I was feeling motivated for Antofagasta but also slightly relieved of any pressure, almost like I had nothing to lose, what would one more first round knock out be? I had created a healthy mental state for myself out of this pretty negative situation I was in and was feeling ready for this event. The waves were looking fun and before I paddled out for my first heat I felt different to how I had felt before any of my other heats, I won that heat and progressed through my first heat of the trip. This roll carried on before I was faced with the super heat of the trials. It was myself, David Barbosa, Nelson Flores and Yoshua Toledo and despite these big names I felt like I had already made the heat. It was quite a slow heat and with ten minutes left I was sitting with the highest single score just looking for a score to back it up with. I waited a couple minutes with first priority and with the signs of a set rolling through my ears perked up and I started to get myself in position. It was the biggest set of the heat and was peaking slightly deeper than usual so I put my head down and started paddling towards the outside only to hear one of the other riders hooting at me and trying to call me off the wave so I looked back more in shock and confusion than in concern of getting another interference to my name, but as I turned back to see what was going on I didn’t see the wave stand up further down the line from me leaving me still to deep to make the wave, I was now too committed to this wave to be able to pull out and I had to go on the wave and get washed down the point. This left me in fourth priority for the rest of the heat scrapping for a mere score of a 3.9. I only managed to get a 3.5 and got knocked out in the round before main event. This one stupid mistake ended my chances of making a South American main event and ended my competitive trip once and for all. The realization of this sent me back down into pretty devastated mind space. I wasn’t prepared to go another whole leg of the tour without making a main event, and again, I had to put on a brave face and commentate a couple heats, support the boys and just pretend that it wasn’t killing me that I wasn’t in those heats being commentated or that it wasn’t me putting on the rashy again and getting cheered on by the boys.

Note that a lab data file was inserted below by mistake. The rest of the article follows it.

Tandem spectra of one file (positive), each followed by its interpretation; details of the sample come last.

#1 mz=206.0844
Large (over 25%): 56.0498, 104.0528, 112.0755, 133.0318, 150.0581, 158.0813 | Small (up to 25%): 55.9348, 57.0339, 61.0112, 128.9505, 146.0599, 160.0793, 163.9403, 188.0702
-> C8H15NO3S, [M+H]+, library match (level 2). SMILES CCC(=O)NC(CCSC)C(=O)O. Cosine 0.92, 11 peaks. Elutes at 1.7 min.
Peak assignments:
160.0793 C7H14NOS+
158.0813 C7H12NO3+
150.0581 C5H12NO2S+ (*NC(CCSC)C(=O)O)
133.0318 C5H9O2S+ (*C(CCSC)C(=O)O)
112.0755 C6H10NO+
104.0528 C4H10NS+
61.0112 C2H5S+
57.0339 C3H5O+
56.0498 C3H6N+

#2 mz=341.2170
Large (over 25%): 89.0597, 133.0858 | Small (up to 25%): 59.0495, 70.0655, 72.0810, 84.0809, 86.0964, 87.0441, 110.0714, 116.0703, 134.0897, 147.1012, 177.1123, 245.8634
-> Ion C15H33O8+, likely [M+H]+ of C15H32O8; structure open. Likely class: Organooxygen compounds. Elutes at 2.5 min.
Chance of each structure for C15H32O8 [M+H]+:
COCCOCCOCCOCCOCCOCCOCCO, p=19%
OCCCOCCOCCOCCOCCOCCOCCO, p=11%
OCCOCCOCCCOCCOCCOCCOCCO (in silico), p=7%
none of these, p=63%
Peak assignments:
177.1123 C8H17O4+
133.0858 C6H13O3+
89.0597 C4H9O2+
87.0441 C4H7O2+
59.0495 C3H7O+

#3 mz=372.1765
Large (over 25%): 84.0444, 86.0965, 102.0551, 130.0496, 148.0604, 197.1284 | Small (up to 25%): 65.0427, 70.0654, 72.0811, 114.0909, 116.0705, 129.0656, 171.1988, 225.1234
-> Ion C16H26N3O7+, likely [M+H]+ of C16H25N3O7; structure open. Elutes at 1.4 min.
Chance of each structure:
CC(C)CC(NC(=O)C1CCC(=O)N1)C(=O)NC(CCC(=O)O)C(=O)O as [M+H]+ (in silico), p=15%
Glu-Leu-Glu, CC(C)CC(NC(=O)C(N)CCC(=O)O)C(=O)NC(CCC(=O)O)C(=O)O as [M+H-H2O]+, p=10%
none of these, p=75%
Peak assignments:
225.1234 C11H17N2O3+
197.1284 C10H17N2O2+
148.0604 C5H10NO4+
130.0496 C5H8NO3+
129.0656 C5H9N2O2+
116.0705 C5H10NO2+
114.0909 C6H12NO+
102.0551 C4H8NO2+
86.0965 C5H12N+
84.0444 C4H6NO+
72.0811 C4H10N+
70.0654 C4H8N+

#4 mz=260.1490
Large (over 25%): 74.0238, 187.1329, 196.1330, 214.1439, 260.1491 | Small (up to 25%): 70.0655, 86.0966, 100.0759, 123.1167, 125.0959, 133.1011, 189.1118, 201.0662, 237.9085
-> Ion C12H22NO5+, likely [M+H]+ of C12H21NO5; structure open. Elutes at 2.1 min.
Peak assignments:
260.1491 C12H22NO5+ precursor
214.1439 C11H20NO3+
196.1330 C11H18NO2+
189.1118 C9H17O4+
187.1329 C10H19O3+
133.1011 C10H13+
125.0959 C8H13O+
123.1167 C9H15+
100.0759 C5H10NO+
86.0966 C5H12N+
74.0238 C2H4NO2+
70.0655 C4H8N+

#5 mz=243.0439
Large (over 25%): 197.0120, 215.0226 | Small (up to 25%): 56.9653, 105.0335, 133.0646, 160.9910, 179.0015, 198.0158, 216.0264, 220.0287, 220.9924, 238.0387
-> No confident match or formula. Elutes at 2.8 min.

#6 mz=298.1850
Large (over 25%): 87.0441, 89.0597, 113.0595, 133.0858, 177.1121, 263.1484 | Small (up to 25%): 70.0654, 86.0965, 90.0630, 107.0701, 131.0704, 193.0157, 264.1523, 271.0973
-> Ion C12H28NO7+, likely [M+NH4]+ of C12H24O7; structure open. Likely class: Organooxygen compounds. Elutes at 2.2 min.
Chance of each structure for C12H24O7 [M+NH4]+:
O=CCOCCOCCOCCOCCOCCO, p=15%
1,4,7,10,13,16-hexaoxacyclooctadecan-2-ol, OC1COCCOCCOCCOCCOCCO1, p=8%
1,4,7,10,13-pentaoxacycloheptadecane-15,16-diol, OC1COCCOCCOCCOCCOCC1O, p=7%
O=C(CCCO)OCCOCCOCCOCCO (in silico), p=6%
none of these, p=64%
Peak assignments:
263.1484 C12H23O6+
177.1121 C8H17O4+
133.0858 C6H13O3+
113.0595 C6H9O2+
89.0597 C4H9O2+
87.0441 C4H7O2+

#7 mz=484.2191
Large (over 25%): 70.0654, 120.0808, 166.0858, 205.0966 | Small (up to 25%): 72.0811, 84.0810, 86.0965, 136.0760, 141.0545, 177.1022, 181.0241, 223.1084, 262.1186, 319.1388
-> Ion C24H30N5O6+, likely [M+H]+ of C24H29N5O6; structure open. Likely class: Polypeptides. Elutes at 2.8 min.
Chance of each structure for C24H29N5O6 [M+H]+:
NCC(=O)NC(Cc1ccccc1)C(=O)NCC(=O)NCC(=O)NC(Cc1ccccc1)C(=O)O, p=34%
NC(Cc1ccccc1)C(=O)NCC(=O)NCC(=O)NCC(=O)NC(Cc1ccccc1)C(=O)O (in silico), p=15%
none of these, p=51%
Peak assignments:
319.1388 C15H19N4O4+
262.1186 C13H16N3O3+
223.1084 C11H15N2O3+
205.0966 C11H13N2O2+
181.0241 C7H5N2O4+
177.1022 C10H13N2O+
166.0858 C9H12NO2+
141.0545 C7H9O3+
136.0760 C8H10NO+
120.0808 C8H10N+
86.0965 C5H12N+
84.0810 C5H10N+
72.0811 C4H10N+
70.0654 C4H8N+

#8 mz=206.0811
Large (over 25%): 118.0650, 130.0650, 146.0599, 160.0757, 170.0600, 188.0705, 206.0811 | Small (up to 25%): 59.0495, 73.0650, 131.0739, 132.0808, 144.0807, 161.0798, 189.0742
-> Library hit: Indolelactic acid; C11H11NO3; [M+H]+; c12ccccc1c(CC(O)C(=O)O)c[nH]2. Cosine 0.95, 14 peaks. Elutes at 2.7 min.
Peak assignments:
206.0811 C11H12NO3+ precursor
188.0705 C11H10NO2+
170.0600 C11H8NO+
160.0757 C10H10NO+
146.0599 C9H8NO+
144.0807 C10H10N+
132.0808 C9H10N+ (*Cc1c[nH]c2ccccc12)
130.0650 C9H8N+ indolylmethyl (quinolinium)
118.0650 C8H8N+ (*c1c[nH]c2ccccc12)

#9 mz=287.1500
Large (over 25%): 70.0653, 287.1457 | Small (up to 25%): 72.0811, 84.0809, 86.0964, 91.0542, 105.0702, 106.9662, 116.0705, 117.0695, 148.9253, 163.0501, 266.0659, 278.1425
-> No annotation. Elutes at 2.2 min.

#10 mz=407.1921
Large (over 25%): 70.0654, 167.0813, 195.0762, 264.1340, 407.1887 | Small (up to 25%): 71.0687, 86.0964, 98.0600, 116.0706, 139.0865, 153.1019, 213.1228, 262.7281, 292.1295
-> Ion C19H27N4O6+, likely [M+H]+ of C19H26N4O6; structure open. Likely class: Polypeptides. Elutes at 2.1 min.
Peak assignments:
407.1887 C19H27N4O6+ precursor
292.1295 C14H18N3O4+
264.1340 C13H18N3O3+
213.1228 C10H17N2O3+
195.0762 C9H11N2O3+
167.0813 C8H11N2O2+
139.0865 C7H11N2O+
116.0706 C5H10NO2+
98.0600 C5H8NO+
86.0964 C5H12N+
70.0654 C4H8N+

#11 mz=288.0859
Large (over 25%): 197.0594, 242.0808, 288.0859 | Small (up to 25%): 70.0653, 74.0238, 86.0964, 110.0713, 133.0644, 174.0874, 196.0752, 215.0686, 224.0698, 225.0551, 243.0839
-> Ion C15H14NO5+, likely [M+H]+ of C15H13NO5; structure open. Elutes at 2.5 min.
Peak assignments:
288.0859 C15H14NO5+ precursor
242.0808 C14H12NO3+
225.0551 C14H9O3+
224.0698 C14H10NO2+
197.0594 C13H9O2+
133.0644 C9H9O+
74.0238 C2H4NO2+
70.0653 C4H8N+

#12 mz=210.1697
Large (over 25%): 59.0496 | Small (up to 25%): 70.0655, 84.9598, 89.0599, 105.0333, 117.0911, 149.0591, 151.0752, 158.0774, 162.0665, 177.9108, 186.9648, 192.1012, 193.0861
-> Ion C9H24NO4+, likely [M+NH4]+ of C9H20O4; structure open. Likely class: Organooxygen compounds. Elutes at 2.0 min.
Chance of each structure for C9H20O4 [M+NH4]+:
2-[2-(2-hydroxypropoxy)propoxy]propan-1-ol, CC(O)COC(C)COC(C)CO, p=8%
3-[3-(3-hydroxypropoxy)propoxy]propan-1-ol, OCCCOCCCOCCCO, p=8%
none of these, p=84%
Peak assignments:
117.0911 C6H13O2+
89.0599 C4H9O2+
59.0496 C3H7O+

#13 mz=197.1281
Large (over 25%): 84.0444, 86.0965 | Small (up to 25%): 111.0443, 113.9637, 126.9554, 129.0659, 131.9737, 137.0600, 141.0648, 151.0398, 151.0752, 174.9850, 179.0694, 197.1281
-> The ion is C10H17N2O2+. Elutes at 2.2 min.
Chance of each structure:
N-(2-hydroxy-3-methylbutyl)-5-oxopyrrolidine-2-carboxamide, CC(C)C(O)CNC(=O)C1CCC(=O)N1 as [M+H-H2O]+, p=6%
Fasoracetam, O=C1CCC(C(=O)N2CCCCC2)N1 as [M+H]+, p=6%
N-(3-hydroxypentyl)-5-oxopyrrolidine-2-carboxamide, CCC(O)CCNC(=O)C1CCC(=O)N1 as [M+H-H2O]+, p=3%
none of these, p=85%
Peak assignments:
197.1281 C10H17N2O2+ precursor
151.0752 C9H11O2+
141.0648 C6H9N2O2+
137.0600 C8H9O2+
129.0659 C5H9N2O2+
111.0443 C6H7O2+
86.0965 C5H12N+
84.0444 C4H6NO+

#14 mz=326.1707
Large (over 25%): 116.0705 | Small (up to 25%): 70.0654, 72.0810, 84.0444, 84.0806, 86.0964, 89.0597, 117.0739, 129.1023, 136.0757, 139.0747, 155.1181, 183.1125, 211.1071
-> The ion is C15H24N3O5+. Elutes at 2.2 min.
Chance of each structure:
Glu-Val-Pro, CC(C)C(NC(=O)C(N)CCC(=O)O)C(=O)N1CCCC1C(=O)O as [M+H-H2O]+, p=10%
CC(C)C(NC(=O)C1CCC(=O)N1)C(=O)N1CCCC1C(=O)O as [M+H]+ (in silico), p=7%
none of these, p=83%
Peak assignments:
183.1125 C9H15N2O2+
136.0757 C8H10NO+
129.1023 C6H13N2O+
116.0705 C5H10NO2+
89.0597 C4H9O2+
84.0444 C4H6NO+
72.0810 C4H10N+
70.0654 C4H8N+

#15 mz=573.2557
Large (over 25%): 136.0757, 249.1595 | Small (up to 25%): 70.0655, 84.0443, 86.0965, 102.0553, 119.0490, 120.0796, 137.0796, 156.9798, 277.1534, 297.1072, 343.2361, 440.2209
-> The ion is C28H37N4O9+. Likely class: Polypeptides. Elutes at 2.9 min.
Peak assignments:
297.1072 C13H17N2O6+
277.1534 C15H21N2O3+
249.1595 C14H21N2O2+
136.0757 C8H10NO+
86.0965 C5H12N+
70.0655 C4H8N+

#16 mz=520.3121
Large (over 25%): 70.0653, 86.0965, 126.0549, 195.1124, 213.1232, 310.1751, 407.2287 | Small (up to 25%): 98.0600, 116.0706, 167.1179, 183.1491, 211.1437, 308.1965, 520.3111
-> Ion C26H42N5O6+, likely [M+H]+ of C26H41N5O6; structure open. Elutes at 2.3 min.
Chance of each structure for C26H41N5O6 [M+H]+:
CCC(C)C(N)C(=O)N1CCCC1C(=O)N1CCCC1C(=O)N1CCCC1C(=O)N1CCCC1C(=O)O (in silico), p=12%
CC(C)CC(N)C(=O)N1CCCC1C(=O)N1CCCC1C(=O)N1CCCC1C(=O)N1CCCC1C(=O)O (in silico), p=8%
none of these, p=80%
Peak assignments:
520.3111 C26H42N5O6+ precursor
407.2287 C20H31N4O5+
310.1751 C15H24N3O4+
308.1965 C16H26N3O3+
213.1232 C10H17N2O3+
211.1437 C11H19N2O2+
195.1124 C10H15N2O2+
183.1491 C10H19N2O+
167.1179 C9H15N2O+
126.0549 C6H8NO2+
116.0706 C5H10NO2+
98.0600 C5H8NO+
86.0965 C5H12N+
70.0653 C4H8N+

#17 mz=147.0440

The rest of the contest went down in some really testing conditions but the riders still made it seem very contestable and still quite pleasurable to watch. It was crazy to see Iain Campbell surf his way in to his third consecutive podium finish of the trip and Alan Muñoz surf a perfect heat getting scored twenty out of twenty.

 

Although it was a real testing trip I still had a great time and learnt a hell of a lot. It was now coming to an end and I would be lying if I said I wasn’t excited to get home. I began my journey home with a super stressful start, forgetting my cellphone in the taxi at the Antofogasta airport but thanks to the help of some super helpful locals I managed to retrieve in relatively easily and carry on with my travels. Three flights later I was back in Rio De Janeiro where I would return to Itacoatiara for two nights and refuel myself on Acai. It was the end of a pretty big storm swell and I managed to have a couple of real fun surfs and break my journey home up quite nicely. 

 

The two flights, from Rio to Luanda and then Luanda to Cape Town, seemed to breeze by and before I had finished my third inflight movie we were beginning our decent towards Cape Town International. My first day home I spent having lunch with my parents and then going out for dinner with a few of my closest friends. That was followed though by a week of revamping and moving my boss’ house and just cruising my city again waiting for some swell and good winds to arrive.

 

As forecasted, it came! Friday we traveled North and scored a pretty pumping and uncrowded day at our favourite slab, Tand. The next day the swell jacked and the winds swung 180 and we scored our favourite summer beachy. Sunday we went back up north but slightly further this time to enjoy the warm berg winds and isolated beaches and the amazing waves that come with that!

Now it is back to the drawing board though. Where I will take all the mistakes I’ve made, lessons I’ve learnt, and experiences I've been through and focus on them and use them to come back on the European leg of the APB Tour a better version of myself.

 

Thanks to my sponsors HandPicked and Zion SA for the backing they give me to do the world tour, to The Squad for the unreal support and good times on tour, the APB for the hard work they do to pull off these events and of course to mom and dad!

 

Next up Europe!